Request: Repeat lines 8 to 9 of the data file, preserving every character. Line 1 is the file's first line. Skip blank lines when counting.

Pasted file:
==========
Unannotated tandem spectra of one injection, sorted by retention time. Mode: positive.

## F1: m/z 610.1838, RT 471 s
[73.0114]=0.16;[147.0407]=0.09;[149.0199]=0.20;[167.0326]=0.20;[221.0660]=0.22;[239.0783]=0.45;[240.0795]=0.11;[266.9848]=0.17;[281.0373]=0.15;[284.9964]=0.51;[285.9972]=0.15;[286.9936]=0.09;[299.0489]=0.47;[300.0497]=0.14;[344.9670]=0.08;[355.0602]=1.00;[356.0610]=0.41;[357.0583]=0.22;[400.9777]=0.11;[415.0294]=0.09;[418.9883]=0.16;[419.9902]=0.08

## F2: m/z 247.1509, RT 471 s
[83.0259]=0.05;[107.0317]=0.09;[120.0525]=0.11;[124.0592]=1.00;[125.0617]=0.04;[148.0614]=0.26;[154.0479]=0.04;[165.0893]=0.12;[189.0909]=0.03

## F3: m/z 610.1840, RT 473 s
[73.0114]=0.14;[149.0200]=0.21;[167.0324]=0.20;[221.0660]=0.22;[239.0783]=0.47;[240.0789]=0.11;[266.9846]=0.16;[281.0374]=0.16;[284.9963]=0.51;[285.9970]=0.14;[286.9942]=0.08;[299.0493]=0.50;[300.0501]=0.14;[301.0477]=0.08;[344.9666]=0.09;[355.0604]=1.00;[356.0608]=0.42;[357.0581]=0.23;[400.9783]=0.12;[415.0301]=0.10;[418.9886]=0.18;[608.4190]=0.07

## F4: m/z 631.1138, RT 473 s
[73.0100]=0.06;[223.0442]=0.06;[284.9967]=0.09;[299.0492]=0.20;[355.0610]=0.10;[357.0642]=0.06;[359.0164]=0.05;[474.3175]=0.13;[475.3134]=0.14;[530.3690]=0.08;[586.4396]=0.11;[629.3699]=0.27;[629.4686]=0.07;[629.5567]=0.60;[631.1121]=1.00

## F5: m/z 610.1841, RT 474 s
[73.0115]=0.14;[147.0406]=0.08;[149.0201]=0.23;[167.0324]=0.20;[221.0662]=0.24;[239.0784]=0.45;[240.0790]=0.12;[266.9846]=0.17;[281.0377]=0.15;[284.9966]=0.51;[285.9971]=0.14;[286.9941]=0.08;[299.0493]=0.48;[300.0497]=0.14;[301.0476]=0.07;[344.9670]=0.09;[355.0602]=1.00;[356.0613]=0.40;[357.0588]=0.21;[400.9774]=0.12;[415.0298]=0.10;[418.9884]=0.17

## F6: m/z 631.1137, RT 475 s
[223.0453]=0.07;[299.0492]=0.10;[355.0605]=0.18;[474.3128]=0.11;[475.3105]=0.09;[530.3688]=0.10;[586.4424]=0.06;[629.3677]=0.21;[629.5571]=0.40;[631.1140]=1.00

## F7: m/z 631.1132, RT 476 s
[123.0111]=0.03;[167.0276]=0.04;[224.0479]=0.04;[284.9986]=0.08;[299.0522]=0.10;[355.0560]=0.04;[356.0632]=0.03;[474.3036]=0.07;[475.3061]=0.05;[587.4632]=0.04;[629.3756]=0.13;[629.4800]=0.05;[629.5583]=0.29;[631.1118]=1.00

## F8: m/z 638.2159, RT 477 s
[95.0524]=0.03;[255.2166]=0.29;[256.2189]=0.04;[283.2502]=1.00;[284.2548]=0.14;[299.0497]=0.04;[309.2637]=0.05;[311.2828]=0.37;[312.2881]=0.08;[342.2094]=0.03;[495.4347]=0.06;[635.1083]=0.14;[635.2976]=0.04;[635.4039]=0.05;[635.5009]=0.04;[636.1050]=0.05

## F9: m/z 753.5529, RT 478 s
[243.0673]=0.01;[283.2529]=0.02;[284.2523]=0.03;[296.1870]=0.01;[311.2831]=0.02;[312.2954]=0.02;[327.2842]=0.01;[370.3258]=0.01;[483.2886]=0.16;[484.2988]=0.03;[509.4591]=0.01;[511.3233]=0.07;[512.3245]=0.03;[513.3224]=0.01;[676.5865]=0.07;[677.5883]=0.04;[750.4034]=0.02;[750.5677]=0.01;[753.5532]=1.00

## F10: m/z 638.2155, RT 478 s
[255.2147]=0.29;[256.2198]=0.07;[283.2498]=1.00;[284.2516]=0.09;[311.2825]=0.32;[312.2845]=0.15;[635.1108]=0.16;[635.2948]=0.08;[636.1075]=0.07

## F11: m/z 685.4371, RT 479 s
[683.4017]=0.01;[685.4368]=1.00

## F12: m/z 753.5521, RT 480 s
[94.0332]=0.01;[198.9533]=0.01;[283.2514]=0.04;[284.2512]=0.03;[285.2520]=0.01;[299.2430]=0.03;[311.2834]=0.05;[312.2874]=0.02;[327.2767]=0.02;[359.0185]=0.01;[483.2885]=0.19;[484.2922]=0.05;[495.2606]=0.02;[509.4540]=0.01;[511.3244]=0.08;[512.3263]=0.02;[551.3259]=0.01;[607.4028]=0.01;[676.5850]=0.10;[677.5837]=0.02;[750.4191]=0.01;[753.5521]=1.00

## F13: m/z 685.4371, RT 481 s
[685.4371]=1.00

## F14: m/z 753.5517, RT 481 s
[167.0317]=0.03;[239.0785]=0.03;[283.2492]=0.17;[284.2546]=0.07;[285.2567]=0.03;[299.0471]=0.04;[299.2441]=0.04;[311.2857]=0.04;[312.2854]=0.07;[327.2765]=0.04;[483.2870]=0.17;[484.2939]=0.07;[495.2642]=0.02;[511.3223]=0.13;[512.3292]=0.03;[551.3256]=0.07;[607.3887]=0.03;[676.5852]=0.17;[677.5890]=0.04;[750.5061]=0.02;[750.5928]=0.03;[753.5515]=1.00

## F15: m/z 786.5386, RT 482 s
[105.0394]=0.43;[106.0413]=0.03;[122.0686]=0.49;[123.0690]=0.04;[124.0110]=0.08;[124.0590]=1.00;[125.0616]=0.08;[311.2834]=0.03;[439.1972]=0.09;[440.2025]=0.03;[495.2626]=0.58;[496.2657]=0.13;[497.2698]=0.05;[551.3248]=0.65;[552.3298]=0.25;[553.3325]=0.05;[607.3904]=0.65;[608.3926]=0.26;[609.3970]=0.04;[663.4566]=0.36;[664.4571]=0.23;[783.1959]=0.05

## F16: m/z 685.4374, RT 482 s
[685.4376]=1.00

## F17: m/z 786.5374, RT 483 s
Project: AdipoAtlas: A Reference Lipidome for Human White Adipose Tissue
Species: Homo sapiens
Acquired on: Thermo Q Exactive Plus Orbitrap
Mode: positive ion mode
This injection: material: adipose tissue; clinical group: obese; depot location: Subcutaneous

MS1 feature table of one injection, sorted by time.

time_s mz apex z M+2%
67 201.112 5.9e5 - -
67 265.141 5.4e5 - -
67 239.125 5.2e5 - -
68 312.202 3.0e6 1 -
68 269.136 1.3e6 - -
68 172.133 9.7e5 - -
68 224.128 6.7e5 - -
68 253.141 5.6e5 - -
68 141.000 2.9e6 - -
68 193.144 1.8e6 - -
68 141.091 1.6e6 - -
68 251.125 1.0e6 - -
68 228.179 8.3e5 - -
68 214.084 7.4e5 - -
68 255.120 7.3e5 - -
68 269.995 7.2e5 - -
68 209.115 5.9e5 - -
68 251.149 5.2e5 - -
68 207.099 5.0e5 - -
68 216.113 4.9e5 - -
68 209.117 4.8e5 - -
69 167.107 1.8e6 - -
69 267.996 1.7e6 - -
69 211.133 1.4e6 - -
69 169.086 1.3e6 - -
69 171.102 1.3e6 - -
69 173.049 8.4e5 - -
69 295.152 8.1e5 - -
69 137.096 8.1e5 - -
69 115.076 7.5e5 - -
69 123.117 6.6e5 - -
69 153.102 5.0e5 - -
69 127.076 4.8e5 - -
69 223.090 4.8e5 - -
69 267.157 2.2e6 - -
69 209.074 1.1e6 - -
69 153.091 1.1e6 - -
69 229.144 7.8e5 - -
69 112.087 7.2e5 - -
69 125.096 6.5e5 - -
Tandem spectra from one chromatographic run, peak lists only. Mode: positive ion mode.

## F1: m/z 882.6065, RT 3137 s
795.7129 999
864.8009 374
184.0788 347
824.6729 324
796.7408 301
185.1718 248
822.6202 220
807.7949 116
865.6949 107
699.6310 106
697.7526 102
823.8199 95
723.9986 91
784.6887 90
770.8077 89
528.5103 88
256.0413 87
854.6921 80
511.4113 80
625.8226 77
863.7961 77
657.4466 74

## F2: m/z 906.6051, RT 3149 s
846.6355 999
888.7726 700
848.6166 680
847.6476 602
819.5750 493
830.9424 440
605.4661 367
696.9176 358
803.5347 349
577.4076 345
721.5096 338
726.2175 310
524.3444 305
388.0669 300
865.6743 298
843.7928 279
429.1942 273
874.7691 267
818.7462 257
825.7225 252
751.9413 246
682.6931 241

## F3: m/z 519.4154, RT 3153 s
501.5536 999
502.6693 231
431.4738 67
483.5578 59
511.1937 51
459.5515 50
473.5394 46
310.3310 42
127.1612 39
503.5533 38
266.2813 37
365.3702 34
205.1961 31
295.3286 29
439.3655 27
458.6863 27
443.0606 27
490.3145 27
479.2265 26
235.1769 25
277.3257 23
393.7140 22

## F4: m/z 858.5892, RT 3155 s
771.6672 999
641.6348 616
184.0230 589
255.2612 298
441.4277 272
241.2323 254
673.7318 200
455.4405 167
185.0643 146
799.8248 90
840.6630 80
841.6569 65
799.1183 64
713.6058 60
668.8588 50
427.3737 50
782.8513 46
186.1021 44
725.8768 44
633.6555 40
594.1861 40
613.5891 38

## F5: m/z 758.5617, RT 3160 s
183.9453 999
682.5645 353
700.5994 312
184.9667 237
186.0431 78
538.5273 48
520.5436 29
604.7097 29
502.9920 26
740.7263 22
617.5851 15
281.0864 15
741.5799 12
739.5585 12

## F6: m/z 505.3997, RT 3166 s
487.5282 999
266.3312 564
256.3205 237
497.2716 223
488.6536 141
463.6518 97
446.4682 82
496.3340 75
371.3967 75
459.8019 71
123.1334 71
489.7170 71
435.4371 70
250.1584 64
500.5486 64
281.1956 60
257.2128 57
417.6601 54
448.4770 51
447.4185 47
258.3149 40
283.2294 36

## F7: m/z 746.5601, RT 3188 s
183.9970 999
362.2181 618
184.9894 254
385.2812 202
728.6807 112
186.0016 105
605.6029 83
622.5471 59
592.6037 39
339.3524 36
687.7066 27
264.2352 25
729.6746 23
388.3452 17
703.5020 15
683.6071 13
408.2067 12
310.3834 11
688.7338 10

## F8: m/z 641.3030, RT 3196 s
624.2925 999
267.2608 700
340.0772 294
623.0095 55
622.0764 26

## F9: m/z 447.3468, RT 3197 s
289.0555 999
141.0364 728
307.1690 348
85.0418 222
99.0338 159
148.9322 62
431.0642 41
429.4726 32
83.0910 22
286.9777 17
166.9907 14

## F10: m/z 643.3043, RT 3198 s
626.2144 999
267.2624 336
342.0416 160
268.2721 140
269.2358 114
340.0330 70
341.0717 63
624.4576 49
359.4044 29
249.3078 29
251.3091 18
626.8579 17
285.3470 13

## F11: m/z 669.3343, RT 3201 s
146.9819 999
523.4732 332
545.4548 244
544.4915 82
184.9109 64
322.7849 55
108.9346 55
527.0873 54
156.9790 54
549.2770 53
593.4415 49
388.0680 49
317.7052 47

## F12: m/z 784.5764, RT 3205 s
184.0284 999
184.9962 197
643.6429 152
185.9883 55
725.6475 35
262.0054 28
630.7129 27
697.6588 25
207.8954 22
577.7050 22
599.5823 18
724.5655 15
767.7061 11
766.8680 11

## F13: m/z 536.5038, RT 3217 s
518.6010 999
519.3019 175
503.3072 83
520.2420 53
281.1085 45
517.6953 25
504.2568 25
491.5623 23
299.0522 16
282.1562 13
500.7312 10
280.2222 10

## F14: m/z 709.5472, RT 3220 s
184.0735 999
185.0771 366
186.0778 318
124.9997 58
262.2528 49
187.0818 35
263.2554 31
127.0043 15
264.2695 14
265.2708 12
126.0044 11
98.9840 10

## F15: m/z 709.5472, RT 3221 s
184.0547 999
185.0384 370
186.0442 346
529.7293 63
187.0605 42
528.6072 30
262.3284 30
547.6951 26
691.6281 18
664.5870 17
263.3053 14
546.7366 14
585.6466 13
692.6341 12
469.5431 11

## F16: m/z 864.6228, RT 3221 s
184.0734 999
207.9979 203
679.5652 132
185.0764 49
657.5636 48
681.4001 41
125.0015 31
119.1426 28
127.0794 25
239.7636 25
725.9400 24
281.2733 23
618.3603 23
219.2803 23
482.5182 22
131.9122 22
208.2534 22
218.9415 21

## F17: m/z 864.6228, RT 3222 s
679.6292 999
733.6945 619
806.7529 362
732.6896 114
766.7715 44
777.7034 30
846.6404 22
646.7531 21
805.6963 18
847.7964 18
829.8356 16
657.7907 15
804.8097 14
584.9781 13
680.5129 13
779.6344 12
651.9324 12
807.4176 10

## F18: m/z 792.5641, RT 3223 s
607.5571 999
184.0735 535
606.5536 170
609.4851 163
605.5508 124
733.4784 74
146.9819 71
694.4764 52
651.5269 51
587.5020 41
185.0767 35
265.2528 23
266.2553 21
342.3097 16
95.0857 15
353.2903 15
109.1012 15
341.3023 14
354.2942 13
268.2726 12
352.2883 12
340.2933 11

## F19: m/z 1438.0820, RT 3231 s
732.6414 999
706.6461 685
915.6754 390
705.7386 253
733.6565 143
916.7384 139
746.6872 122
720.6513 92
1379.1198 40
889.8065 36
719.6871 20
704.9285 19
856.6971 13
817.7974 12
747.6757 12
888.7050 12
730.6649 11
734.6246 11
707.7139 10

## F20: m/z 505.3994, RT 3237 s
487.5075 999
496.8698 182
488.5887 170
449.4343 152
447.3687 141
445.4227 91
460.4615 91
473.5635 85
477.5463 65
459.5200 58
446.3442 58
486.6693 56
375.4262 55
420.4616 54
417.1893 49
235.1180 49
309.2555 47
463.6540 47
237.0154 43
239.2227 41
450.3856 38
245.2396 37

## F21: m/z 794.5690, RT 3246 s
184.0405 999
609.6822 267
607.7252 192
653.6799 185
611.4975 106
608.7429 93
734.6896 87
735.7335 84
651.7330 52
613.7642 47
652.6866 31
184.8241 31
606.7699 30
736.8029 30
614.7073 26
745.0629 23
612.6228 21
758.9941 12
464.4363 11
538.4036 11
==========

## F4: m/z 631.1138, RT 473 s
[73.0100]=0.06;[223.0442]=0.06;[284.9967]=0.09;[299.0492]=0.20;[355.0610]=0.10;[357.0642]=0.06;[359.0164]=0.05;[474.3175]=0.13;[475.3134]=0.14;[530.3690]=0.08;[586.4396]=0.11;[629.3699]=0.27;[629.4686]=0.07;[629.5567]=0.60;[631.1121]=1.00